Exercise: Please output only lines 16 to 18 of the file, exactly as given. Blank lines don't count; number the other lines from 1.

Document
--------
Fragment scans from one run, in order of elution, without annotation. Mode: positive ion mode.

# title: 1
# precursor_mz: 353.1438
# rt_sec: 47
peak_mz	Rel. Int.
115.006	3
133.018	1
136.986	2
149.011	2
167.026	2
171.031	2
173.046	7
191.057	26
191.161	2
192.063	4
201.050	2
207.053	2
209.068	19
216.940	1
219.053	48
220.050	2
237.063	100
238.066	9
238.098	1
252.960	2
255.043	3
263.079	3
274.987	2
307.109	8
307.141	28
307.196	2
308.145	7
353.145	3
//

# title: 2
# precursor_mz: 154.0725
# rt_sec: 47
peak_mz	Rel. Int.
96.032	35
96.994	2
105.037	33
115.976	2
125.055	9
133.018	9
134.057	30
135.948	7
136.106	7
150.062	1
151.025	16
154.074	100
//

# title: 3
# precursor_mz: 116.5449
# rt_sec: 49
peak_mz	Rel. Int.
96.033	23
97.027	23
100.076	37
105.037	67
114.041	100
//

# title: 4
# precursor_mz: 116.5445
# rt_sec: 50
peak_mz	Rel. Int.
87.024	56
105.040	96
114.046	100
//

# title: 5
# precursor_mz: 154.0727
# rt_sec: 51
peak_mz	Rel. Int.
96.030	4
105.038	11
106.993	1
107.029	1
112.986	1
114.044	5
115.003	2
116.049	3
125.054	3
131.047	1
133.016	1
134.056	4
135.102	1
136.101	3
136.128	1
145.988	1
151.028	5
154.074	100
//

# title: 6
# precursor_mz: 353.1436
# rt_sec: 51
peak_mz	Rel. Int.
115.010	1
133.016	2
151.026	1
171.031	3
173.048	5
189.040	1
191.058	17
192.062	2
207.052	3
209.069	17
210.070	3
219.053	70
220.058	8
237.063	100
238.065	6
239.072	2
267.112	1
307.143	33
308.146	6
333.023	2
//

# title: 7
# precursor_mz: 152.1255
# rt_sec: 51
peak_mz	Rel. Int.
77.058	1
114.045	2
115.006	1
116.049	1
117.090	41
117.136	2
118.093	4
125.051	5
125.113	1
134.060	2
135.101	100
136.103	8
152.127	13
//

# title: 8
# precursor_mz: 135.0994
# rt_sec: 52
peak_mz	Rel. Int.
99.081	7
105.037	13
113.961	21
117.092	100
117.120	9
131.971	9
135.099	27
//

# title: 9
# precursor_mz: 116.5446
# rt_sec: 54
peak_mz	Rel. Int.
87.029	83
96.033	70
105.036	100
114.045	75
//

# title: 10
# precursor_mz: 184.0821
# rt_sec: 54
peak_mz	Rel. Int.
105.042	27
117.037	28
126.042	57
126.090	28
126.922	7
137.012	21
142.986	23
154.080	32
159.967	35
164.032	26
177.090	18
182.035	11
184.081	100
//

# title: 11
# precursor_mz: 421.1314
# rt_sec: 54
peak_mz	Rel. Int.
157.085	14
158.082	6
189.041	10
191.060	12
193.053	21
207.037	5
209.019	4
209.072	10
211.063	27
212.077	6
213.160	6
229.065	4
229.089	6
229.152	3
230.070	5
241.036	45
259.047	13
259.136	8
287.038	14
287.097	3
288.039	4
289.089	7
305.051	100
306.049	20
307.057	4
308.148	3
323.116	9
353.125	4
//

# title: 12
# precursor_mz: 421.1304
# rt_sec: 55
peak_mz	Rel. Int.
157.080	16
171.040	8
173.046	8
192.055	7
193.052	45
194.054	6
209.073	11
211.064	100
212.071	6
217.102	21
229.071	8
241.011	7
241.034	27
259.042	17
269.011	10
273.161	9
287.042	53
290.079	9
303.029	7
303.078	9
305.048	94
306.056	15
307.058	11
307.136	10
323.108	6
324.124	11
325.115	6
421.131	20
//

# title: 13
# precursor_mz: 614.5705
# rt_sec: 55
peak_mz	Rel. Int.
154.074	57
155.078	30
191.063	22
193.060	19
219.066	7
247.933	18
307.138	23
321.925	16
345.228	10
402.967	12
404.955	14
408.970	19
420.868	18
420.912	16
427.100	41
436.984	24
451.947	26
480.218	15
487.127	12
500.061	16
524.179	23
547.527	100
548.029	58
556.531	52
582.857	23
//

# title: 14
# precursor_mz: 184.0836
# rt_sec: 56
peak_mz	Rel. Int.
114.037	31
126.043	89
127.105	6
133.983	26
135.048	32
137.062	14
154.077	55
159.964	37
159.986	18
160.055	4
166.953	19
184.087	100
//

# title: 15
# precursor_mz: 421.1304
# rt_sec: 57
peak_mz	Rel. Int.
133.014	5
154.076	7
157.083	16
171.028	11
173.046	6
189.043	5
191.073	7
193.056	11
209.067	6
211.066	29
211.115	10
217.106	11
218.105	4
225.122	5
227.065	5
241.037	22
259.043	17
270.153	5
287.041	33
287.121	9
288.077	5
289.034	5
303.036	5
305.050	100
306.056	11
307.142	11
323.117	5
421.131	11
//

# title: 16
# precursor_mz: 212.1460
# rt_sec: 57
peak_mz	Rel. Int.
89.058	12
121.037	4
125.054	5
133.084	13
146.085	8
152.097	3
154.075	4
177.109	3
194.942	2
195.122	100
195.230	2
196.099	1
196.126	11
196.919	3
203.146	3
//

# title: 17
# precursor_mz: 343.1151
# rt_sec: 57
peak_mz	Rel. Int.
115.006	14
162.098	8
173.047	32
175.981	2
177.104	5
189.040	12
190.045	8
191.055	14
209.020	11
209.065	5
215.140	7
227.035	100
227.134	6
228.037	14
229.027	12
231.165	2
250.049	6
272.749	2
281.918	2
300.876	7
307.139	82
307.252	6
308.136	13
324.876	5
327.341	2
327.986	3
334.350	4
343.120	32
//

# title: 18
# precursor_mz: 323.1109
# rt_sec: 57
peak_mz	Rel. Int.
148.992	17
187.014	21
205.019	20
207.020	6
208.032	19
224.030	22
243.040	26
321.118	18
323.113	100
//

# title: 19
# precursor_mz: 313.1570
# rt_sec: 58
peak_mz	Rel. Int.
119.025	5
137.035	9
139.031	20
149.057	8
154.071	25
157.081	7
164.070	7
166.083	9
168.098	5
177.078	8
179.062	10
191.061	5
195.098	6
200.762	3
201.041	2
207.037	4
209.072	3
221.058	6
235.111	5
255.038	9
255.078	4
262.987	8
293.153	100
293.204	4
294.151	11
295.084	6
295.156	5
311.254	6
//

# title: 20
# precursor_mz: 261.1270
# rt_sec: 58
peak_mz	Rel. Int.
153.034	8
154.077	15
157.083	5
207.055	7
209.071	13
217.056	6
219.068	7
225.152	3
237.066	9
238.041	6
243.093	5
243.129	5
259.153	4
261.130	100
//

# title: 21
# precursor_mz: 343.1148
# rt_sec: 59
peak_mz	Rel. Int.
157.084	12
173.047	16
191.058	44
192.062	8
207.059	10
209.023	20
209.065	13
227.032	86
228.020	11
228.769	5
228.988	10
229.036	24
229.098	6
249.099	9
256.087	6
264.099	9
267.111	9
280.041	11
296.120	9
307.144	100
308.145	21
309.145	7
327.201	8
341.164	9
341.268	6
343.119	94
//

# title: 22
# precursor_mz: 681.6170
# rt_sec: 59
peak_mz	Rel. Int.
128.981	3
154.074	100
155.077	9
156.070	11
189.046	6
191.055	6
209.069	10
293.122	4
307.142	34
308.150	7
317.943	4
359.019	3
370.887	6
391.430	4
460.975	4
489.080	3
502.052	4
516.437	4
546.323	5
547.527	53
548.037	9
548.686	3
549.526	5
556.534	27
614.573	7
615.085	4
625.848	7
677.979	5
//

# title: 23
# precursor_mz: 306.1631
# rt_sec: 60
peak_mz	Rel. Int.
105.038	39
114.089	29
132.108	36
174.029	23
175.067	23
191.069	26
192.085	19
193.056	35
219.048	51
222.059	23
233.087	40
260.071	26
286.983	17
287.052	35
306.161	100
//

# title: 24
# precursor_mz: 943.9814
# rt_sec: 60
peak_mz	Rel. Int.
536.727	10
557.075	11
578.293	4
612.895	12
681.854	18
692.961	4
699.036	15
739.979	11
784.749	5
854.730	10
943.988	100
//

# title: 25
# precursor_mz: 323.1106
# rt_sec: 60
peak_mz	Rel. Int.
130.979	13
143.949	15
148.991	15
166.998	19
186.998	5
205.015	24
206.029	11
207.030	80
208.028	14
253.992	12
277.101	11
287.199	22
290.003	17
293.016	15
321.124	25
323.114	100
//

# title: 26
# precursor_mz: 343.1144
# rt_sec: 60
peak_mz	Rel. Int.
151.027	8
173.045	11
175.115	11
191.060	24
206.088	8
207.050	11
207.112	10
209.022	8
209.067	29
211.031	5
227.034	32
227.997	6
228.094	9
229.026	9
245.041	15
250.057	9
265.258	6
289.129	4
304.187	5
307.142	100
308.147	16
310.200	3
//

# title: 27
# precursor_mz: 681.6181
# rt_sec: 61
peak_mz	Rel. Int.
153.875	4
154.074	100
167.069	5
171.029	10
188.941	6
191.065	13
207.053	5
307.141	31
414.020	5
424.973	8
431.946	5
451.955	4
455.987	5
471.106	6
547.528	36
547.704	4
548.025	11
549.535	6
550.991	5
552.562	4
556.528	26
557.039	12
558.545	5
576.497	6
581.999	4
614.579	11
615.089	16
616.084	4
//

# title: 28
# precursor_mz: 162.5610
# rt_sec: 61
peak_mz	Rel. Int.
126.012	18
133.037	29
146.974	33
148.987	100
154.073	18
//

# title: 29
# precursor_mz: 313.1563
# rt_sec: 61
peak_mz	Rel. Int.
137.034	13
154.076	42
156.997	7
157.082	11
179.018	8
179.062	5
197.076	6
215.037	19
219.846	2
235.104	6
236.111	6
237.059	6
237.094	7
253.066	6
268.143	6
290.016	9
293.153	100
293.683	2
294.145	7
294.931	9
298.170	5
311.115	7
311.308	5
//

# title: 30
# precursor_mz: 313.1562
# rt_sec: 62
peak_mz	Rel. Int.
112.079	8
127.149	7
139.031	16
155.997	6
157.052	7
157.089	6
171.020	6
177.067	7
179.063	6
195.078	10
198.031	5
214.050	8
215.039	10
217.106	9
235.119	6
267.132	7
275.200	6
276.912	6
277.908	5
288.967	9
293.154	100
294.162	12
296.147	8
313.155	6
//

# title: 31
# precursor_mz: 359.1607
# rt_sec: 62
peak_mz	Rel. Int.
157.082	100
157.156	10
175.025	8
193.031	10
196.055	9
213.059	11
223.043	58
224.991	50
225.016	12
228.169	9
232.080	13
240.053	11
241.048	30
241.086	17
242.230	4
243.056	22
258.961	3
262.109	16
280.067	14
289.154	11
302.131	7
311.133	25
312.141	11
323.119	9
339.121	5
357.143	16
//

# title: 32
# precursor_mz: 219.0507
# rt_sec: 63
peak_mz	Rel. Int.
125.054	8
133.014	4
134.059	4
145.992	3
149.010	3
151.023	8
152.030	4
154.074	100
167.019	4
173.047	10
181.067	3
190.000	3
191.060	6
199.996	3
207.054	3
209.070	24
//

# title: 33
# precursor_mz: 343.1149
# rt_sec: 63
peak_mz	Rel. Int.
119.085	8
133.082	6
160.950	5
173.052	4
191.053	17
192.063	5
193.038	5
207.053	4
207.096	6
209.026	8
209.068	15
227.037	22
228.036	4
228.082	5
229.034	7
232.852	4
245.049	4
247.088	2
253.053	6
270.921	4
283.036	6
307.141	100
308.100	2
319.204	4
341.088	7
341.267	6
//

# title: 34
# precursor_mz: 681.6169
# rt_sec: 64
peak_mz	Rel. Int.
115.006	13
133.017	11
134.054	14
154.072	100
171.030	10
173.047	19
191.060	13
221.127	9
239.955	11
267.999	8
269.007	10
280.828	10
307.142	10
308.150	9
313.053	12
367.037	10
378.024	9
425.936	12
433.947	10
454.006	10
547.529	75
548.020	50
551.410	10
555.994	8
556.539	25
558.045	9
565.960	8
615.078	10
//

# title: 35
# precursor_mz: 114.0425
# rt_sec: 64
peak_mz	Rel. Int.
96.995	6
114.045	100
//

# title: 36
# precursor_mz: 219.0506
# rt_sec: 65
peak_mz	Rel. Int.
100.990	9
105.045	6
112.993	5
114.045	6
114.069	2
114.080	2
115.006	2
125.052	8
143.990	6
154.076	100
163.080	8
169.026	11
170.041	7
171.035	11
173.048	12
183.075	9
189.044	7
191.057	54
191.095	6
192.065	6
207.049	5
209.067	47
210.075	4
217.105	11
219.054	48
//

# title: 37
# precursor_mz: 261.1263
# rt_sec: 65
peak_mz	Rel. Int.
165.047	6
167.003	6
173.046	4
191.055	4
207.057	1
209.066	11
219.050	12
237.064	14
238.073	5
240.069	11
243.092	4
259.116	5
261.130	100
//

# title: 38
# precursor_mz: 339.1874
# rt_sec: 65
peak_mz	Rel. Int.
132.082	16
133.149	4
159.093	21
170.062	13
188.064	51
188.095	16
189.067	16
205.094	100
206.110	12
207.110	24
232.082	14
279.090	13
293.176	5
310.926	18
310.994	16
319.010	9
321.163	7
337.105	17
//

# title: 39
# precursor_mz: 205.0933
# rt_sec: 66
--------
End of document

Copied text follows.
201.050	2
207.053	2
209.068	19